Last week I was working on a story that required me to take pictures on U.S. 60. I pulled my car over on the shoulder and got out, leaning against my door with a camera in hand.
Then it happened. An old, rusty pickup truck pulled onto the shoulder with me. The driver stopped behind my car, opened his door and walked toward me.
My initial thought, however horrible it is, was to run. As many of you know (I am told I wear it on my sleeve), I am from New Jersey, a place where maybe one person out of 100 would pull over to help someone. So immediately, my heart starts thumping.
“Are you all right dear?” the man said.
“I am fine, thank you,” I replied, still nervous.
“OK, just checking,” he said before getting back into the truck. “I didn’t want to leave you out on the road.”
I was out on that road for just over half an hour. Five cars — five cars! — stopped to make sure I was OK. There were women with children heading to day care, businessmen, even a couple flying out of Barkley Regional Airport who weren’t even from Paducah!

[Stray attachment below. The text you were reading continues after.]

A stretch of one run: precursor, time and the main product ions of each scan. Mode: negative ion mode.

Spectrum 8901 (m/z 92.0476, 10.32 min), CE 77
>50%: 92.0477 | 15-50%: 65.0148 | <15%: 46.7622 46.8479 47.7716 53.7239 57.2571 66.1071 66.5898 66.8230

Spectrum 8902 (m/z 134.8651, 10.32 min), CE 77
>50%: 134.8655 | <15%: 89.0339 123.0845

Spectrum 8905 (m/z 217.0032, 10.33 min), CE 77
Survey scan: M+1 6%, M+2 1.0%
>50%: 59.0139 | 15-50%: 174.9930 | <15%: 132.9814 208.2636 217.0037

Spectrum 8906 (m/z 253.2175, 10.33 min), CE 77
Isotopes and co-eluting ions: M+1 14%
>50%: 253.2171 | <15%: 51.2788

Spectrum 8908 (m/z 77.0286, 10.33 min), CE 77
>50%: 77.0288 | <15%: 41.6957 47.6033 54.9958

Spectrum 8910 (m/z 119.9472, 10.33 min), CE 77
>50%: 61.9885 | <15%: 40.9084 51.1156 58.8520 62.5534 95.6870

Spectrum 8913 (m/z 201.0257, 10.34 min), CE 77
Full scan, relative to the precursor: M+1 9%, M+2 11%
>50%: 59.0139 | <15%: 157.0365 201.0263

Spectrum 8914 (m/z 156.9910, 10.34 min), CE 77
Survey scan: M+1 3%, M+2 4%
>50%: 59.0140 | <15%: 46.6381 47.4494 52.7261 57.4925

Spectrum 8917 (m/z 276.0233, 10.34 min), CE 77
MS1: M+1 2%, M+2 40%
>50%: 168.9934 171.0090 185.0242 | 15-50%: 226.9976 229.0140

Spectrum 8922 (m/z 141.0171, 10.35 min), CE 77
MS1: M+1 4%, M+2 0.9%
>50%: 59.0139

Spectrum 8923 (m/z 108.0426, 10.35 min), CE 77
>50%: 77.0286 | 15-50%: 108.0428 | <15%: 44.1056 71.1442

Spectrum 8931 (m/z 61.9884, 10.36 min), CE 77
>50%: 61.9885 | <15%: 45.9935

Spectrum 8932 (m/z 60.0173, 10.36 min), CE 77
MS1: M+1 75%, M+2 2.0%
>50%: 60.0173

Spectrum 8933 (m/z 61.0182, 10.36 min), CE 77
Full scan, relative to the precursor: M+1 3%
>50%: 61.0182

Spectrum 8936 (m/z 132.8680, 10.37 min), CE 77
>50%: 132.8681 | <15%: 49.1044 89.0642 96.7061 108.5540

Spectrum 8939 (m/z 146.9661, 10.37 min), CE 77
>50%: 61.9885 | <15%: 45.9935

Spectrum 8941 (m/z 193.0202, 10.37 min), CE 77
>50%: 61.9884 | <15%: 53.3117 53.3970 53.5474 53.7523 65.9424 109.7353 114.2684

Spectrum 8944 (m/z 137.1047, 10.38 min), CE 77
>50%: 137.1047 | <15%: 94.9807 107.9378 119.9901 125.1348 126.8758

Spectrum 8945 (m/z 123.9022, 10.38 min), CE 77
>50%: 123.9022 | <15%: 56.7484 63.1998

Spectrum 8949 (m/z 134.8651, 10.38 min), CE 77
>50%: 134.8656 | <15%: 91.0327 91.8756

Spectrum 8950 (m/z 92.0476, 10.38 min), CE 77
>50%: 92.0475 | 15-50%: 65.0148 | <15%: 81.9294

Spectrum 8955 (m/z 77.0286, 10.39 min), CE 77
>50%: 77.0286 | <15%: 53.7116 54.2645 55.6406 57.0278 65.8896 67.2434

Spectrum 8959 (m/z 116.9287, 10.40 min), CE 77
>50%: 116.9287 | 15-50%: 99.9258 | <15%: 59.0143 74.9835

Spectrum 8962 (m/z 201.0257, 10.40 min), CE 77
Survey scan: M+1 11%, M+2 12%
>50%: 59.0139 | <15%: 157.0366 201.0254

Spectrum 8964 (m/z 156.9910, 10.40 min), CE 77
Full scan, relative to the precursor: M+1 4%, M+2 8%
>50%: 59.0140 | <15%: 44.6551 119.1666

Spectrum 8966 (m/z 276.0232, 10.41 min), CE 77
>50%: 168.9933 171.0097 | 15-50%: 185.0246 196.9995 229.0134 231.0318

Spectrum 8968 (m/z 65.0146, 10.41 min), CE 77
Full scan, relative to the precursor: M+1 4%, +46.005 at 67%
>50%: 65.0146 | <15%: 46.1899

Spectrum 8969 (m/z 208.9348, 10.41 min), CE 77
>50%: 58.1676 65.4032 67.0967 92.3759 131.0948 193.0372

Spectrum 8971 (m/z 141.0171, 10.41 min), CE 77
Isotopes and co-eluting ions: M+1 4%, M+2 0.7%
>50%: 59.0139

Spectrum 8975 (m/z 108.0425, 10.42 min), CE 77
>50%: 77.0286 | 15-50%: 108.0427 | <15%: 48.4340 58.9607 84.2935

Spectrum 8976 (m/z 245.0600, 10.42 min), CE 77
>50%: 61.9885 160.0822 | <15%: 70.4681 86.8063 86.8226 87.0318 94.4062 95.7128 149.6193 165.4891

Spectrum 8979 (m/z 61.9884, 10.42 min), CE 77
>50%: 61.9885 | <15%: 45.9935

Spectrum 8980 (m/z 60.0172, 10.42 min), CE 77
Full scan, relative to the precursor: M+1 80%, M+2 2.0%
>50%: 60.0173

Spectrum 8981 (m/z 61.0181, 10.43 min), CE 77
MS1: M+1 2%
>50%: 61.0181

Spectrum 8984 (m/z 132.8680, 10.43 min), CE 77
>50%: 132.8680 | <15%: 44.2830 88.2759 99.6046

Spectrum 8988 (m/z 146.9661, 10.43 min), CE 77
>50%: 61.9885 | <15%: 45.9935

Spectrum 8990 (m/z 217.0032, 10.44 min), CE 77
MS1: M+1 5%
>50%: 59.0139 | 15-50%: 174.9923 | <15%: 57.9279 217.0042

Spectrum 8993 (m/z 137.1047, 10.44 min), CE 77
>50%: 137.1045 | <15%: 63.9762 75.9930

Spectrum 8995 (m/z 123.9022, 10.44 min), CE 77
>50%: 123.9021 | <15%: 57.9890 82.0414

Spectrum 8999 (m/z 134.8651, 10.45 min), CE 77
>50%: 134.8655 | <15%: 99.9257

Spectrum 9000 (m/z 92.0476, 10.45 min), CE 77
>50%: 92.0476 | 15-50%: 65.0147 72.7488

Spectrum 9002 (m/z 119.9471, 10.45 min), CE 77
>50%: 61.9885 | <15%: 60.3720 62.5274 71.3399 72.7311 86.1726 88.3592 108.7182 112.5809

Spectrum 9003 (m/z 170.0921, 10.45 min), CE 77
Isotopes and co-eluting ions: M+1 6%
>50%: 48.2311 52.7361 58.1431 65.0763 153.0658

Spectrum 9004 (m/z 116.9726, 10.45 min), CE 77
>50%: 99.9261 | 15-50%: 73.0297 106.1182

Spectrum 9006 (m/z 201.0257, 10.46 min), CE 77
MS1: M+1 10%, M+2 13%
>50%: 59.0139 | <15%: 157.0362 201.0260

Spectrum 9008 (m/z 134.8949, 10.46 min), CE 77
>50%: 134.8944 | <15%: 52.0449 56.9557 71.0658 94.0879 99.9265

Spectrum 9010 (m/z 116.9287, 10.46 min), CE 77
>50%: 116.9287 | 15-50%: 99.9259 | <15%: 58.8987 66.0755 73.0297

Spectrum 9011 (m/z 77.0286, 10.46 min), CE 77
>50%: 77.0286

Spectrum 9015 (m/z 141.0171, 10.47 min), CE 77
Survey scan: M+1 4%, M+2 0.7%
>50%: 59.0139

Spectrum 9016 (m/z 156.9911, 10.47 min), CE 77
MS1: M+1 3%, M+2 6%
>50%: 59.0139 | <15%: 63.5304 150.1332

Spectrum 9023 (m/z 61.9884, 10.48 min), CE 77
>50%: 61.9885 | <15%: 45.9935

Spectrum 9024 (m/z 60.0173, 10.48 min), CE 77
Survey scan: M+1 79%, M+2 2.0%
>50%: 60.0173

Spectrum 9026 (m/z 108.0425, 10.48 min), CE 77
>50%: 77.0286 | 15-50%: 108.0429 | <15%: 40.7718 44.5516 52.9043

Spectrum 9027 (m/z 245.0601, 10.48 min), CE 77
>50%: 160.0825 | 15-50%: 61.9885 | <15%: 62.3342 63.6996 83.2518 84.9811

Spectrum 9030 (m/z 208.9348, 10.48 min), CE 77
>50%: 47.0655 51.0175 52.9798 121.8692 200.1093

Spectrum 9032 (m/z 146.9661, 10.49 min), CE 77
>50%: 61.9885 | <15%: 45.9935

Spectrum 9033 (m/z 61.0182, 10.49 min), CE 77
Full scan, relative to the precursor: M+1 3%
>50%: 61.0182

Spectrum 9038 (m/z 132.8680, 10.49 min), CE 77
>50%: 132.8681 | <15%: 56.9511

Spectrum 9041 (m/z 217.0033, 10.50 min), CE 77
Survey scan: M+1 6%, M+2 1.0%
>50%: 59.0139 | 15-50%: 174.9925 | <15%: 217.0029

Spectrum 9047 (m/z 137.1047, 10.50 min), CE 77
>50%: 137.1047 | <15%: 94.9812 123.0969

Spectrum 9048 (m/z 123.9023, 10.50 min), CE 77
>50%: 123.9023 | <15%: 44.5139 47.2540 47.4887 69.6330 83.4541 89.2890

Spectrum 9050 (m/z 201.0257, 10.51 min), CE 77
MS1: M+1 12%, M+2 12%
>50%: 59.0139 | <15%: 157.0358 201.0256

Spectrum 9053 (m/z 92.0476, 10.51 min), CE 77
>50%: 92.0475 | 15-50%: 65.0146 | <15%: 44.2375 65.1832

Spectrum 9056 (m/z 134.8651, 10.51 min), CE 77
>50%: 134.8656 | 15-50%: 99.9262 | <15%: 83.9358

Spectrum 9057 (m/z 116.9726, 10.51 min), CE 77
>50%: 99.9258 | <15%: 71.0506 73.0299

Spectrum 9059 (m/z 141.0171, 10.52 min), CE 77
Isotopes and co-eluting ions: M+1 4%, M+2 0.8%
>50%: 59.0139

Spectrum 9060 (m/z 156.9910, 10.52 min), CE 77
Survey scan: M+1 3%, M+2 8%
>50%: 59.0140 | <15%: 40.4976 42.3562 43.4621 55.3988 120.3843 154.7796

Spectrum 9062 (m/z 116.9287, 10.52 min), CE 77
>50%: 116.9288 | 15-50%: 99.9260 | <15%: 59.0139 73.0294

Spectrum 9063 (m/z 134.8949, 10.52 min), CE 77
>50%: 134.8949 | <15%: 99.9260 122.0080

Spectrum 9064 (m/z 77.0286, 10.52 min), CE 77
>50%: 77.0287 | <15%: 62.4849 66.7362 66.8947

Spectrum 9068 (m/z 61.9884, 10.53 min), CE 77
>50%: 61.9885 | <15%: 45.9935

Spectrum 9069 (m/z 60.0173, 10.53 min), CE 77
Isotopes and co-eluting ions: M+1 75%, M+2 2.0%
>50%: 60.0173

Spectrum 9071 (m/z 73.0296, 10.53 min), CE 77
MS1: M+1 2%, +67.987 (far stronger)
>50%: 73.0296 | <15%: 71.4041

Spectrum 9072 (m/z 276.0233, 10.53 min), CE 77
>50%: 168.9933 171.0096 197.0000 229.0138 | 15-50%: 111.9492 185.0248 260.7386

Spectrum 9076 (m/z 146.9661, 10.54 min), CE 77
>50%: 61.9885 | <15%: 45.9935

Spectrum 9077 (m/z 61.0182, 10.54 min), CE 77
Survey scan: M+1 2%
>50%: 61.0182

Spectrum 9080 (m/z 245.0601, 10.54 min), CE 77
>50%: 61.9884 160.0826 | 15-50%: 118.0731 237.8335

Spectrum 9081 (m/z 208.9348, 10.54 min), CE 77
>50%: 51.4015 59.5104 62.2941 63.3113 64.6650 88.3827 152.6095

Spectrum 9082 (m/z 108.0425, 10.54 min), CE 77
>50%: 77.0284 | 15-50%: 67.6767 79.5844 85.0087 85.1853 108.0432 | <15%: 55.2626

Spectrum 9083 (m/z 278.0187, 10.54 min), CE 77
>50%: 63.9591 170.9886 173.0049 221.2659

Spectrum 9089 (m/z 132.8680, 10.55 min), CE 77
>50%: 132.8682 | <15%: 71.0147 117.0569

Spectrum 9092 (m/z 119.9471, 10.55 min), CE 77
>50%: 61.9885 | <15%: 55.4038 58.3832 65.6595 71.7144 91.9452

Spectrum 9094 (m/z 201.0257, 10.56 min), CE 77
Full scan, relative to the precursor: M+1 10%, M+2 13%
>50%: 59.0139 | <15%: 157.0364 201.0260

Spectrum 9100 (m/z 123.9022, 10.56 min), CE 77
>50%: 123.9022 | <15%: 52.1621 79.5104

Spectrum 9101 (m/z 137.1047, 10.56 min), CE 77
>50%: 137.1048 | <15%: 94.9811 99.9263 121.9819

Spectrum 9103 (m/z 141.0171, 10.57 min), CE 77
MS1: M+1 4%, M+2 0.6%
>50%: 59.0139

As a reporter, I strive to have at least one story a week that highlights the good in people. Far too often, the bad things make the news. But even after reporting on cancer survivors, charities with humble beginnings, and good deeds that save lives, the number of people who stopped, without knowing who I was, genuinely surprised me.
Without knowing it, I adopted a pay-it-forward attitude. A woman at Wal-Mart dropped everything in her arms and I helped pick it up... you know, that kind of stuff. And you know what? I feel better. Not only do I feel accomplished, but I know I made someone’s day a little better.
Last week, I got a little taste how far being nice can get you, how much it can influence your day. All it took was a handful of people slowing their cars on a busy interstate. This week, I am going to make a conscious effort to have that same awareness, smile a little extra and help out where I can.
I know that this kind of thing should go on year-round. I know that doing the right thing should be a constant. But in a society that is all hustle and bustle, especially around the holidays, it’s important to remember what is important. This isn’t about spending money or becoming Mother Teresa, it’s about being the change you want to see in the people around you.
Contact Corianne Egan, a Paducah Sun staff writer, at 270-575-8652.